HOW TO CONTROL YOUR BUDGET WHEN YOUR SPOUSE IS DEPLOYED
Your spouse's deployment doesn't need to throw your finances off track. Understand what you're working with first. Go to MyPay to check your spouse's leave and earnings statement to help you create a budget and stick to it.
DEPLOYMENT ENTITLEMENTS MAY INCLUDE:
- • Family Separation Allowance
- • Combat Zone Tax Exclusion
- • Hostile Fire/Imminent Danger Pays
- • Hardship Duty Location Pay
- Consider saving those extra funds instead of spending them. The Savings Deposit Program is available during combat deployments to help you stay in control of your finances.
HOW TO STAY IN CONTROL OF YOUR FINANCES DURING DEPLOYMENT
- Here are some great ways to keep your bills in check:
- • Discuss the bills before your spouse leaves. Make a list of all your combined bills and when they're due.
- • Don't overspend before the deployment. Make a budget for deployment spending. Don't go overboard with electronics and equipment that you don't need.
- • Always keep some extra money in savings. Make sure you keep some extra savings for emergencies, even if it's just a few dollars from each paycheck. Through Military Saves, ( militarysaves.org) you can find out how to set savings goals, put them in writing and stick to them.
- • Live off your predeployment income. Sometimes extra pay can tempt you to spend more. Instead, try to live off your usual predeployment income and use any extra income to pay down debt or put more into savings
- • Take advantage of extra savings during deployment. Extra deployment pay is a great way to build your savings or invest in your future. Take advantage of these unique savings plans during deployment:
- • Thrift Savings Plan. If you don't already invest regularly in the Thrift Savings Plan ( tsp.gov/index.shtml), start during deployment. You're not likely to miss the money coming out every month and you'll enjoy the benefits later on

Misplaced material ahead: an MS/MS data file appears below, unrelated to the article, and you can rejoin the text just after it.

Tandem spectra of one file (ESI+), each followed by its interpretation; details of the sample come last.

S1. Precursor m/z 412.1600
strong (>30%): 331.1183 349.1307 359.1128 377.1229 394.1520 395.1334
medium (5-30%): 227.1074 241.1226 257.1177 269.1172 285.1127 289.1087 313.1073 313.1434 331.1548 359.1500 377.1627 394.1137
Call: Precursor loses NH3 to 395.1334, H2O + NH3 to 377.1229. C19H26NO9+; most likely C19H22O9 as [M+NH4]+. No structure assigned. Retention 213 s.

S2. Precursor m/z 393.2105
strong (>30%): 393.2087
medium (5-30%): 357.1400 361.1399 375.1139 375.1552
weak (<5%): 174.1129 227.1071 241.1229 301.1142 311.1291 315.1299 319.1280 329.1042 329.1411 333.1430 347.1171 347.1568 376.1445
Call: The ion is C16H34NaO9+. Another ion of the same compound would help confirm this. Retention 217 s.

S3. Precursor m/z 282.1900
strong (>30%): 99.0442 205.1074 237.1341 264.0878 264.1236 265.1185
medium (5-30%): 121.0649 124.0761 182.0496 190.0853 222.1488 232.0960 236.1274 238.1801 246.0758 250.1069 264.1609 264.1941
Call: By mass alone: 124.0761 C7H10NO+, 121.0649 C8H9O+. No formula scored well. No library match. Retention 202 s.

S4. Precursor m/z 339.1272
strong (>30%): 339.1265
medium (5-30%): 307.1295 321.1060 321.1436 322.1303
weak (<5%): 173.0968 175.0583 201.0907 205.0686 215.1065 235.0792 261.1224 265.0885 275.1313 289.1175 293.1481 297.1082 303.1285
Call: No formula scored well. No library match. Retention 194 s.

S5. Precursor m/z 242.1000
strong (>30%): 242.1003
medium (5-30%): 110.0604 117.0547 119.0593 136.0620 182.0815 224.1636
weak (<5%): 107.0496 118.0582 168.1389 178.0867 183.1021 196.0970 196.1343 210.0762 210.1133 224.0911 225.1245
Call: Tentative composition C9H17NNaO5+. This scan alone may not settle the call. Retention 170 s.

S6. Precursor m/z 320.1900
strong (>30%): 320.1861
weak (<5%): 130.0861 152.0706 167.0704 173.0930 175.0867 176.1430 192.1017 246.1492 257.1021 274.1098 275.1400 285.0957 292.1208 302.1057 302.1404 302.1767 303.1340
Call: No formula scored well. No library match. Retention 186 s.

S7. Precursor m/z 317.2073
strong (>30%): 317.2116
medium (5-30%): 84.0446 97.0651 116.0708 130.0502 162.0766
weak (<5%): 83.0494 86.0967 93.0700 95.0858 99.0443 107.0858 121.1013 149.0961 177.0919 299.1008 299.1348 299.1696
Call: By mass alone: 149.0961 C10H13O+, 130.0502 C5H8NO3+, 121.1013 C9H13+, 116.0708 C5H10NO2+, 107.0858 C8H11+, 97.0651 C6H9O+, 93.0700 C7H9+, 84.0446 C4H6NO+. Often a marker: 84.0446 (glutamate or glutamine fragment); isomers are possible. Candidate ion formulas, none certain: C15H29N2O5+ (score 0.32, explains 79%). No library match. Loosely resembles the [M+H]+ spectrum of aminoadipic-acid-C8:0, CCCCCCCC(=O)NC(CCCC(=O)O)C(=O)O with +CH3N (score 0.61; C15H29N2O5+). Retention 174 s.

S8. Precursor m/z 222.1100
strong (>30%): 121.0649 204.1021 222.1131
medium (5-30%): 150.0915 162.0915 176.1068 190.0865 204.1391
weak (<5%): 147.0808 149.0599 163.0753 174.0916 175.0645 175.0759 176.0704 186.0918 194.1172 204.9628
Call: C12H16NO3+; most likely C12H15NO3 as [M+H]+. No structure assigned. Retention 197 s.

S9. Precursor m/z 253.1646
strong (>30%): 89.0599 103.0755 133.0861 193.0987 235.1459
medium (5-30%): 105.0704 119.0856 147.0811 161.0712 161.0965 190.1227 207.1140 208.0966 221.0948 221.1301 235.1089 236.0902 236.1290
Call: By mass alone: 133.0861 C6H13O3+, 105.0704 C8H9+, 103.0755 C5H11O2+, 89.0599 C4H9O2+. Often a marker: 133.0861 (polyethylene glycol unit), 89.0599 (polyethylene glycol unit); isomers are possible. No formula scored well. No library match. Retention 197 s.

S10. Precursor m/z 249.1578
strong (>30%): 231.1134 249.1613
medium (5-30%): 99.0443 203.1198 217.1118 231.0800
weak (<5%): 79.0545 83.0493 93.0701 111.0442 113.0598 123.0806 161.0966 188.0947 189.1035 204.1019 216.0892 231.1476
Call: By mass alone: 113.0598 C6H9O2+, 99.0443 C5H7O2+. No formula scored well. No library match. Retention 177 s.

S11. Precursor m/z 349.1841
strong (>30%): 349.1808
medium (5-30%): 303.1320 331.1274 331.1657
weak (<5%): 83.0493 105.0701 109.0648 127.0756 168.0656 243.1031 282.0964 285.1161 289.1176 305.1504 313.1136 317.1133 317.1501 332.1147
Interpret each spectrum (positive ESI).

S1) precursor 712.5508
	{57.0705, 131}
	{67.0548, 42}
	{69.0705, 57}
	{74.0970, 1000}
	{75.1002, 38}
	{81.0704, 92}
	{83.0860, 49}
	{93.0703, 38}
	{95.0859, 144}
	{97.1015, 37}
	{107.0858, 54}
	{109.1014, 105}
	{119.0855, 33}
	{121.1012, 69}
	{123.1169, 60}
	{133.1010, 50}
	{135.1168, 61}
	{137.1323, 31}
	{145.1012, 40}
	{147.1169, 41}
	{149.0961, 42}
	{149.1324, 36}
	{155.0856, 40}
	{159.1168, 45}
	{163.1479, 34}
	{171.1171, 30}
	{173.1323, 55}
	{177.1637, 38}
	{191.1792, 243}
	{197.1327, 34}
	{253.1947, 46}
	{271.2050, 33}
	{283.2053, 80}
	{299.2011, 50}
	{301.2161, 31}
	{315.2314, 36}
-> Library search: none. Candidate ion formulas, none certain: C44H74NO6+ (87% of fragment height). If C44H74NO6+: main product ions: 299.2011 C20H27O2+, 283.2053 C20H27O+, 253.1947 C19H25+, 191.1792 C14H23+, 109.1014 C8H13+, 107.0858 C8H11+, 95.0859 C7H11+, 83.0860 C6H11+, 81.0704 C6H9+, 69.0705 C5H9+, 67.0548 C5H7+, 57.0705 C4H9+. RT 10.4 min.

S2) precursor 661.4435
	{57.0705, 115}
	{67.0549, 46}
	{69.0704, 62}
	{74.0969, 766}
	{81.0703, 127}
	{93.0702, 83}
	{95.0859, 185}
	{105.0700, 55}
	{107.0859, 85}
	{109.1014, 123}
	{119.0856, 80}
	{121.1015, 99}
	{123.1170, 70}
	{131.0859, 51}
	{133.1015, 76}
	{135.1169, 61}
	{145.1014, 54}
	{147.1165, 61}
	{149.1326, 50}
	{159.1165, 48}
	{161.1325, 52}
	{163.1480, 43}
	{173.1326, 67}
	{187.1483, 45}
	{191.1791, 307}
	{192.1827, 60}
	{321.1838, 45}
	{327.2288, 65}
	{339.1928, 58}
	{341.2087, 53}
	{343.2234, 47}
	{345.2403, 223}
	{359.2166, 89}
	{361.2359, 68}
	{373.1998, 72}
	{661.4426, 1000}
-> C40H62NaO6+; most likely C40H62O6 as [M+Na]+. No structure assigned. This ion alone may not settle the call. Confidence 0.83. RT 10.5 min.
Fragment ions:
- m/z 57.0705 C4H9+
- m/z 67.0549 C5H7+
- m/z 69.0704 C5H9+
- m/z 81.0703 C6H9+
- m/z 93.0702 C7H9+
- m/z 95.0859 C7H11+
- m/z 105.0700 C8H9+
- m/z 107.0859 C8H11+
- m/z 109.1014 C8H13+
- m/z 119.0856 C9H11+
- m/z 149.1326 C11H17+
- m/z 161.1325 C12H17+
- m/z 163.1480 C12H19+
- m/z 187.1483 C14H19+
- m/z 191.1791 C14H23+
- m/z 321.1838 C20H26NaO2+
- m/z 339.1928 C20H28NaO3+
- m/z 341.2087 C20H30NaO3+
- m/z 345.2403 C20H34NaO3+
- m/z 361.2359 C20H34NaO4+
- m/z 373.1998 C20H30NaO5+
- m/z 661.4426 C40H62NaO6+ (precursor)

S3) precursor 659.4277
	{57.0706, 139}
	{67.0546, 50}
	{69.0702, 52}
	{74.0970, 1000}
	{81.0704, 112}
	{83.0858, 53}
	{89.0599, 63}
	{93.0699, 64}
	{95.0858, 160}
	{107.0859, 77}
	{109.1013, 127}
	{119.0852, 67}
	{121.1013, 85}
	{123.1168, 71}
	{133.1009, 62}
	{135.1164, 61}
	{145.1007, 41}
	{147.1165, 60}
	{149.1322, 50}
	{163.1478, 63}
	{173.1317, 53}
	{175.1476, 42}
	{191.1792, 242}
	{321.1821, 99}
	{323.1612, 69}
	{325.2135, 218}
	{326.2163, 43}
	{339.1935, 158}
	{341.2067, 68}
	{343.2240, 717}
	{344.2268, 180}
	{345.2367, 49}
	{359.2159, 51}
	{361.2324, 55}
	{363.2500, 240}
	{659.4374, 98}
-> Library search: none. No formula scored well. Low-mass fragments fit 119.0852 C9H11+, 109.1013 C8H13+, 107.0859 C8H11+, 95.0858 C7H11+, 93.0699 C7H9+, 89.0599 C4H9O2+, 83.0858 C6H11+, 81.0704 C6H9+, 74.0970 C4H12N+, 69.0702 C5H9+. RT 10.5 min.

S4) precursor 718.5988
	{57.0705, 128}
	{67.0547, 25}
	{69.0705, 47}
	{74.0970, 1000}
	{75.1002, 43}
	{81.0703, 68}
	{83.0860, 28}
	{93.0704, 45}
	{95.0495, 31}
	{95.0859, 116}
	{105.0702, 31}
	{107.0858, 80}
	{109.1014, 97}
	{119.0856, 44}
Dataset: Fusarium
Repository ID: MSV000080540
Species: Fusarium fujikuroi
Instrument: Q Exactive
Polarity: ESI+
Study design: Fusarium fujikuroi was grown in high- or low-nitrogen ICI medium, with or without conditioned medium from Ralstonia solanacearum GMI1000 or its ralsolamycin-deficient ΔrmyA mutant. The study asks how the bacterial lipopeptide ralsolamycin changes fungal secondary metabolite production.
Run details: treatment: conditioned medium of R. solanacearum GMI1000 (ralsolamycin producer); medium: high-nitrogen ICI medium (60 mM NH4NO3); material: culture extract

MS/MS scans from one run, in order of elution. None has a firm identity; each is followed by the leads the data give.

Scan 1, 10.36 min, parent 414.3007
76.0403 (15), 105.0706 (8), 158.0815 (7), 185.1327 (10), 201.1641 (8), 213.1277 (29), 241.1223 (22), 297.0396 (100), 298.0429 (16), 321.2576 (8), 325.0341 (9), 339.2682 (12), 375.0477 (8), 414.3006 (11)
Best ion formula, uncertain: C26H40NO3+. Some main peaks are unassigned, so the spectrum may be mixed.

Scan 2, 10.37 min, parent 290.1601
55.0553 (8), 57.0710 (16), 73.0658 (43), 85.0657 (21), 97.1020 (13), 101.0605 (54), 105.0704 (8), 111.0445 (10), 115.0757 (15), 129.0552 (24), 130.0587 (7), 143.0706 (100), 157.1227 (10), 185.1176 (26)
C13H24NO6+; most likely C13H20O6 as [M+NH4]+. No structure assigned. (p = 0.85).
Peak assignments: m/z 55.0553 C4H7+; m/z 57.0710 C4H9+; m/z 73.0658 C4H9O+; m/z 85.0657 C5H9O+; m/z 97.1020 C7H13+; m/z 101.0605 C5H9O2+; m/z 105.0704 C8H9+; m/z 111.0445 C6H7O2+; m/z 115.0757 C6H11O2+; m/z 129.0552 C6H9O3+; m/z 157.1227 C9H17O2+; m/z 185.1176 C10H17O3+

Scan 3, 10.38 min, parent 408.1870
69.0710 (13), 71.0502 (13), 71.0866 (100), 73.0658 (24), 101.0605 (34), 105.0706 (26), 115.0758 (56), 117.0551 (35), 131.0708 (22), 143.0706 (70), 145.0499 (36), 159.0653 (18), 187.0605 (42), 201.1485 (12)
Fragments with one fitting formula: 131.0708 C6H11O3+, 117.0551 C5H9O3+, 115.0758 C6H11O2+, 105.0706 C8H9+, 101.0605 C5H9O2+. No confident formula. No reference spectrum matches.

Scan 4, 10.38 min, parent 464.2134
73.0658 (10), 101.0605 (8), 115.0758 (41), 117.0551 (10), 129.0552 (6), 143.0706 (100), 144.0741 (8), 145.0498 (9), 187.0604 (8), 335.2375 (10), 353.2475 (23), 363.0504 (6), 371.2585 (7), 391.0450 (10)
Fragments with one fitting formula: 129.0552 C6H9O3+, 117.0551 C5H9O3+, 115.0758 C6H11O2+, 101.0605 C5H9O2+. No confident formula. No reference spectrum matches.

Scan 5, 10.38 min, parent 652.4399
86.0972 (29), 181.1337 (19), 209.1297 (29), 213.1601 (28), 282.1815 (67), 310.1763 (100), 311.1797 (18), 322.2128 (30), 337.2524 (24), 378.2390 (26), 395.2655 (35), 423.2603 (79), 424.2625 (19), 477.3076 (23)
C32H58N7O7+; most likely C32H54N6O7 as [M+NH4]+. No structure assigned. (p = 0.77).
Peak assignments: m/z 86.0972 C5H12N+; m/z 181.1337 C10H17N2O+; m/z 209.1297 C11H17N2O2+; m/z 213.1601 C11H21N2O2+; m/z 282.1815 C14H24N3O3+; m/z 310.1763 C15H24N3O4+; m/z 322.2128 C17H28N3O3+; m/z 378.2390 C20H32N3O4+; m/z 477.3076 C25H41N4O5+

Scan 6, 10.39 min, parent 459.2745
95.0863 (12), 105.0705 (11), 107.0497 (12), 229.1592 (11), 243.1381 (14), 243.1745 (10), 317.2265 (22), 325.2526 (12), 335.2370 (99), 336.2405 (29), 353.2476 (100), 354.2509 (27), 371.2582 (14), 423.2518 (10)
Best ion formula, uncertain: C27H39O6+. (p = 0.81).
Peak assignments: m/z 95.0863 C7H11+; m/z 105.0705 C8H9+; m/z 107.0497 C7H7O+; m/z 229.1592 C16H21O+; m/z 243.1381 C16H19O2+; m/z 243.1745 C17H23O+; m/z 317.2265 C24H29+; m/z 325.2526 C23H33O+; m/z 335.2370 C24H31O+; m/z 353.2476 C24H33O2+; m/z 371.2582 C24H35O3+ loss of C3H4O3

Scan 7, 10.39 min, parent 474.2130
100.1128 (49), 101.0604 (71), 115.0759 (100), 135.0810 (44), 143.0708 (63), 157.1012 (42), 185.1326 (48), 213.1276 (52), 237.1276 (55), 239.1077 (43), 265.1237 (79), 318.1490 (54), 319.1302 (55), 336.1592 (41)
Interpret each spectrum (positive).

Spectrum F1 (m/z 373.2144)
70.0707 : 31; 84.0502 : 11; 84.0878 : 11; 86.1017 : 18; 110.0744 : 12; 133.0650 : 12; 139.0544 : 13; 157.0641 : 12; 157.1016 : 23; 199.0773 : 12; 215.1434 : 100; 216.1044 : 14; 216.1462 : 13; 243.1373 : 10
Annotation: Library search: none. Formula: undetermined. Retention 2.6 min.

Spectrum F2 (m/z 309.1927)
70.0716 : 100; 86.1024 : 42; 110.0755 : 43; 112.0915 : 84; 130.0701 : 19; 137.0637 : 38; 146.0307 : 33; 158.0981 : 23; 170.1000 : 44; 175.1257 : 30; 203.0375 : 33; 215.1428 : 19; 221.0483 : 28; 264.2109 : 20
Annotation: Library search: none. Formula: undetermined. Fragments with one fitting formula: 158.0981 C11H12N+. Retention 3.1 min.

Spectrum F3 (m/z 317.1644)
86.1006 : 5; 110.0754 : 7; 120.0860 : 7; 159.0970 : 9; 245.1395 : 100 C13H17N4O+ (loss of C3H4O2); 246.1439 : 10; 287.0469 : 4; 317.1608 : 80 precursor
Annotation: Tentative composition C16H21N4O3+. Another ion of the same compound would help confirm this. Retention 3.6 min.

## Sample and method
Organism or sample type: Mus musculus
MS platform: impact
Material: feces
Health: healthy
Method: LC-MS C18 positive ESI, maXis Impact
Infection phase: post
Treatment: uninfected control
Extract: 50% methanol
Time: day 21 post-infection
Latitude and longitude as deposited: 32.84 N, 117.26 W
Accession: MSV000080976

- • Roth TSP investments. You can invest your after-tax dollars into your Thrift Savings Plan account too. With Roth contributions, you have already paid taxes on the money, so you can withdraw it tax-free, along with any earnings it has accrued, as long as you meet certain requirements.
- •Check out our article on Roth TSP investments ( military- onesource.mil/military-life-cycle/new-to-the-military/getting-connected/thrift-sav- ings-plan-options-making-your-retirement-dollars-work-for-you) for more information.
- • Savings Deposit Program. At the very high rate of 10 percent interest, the Savings Deposit Program ( dfas.mil/mili- tarymembers/payentitlements/sdp.html) is an excellent way to grow your savings. The program is only available during deployment.
- • Military Star Card. Your Military Star Card offers special lower interest rates during deployment. If you have other credit cards with a very high interest rate, look at the Servicemembers Civil Relief Act ( militaryone- source.mil/family-relationships/relationships/relationship-challenges- and-divorce/servicemembers-civil-relief-act) to get them reduced. Contact the legal assistance office on your installation for more information.
HOMECOMING AND OVERSPENDING
- It's the moment you've been waiting for, so it can be tempting to overspend when you celebrate. Here are some ways to keep your homecoming debt free:
- • During the deployment, set some of your savings aside for a special occasion. Even $50 a month adds up.
- • Visit installation travel office for special postdeployment deals. If you're going to a family resort, be sure to ask whether special rates are available for service members returning from deployment and their families.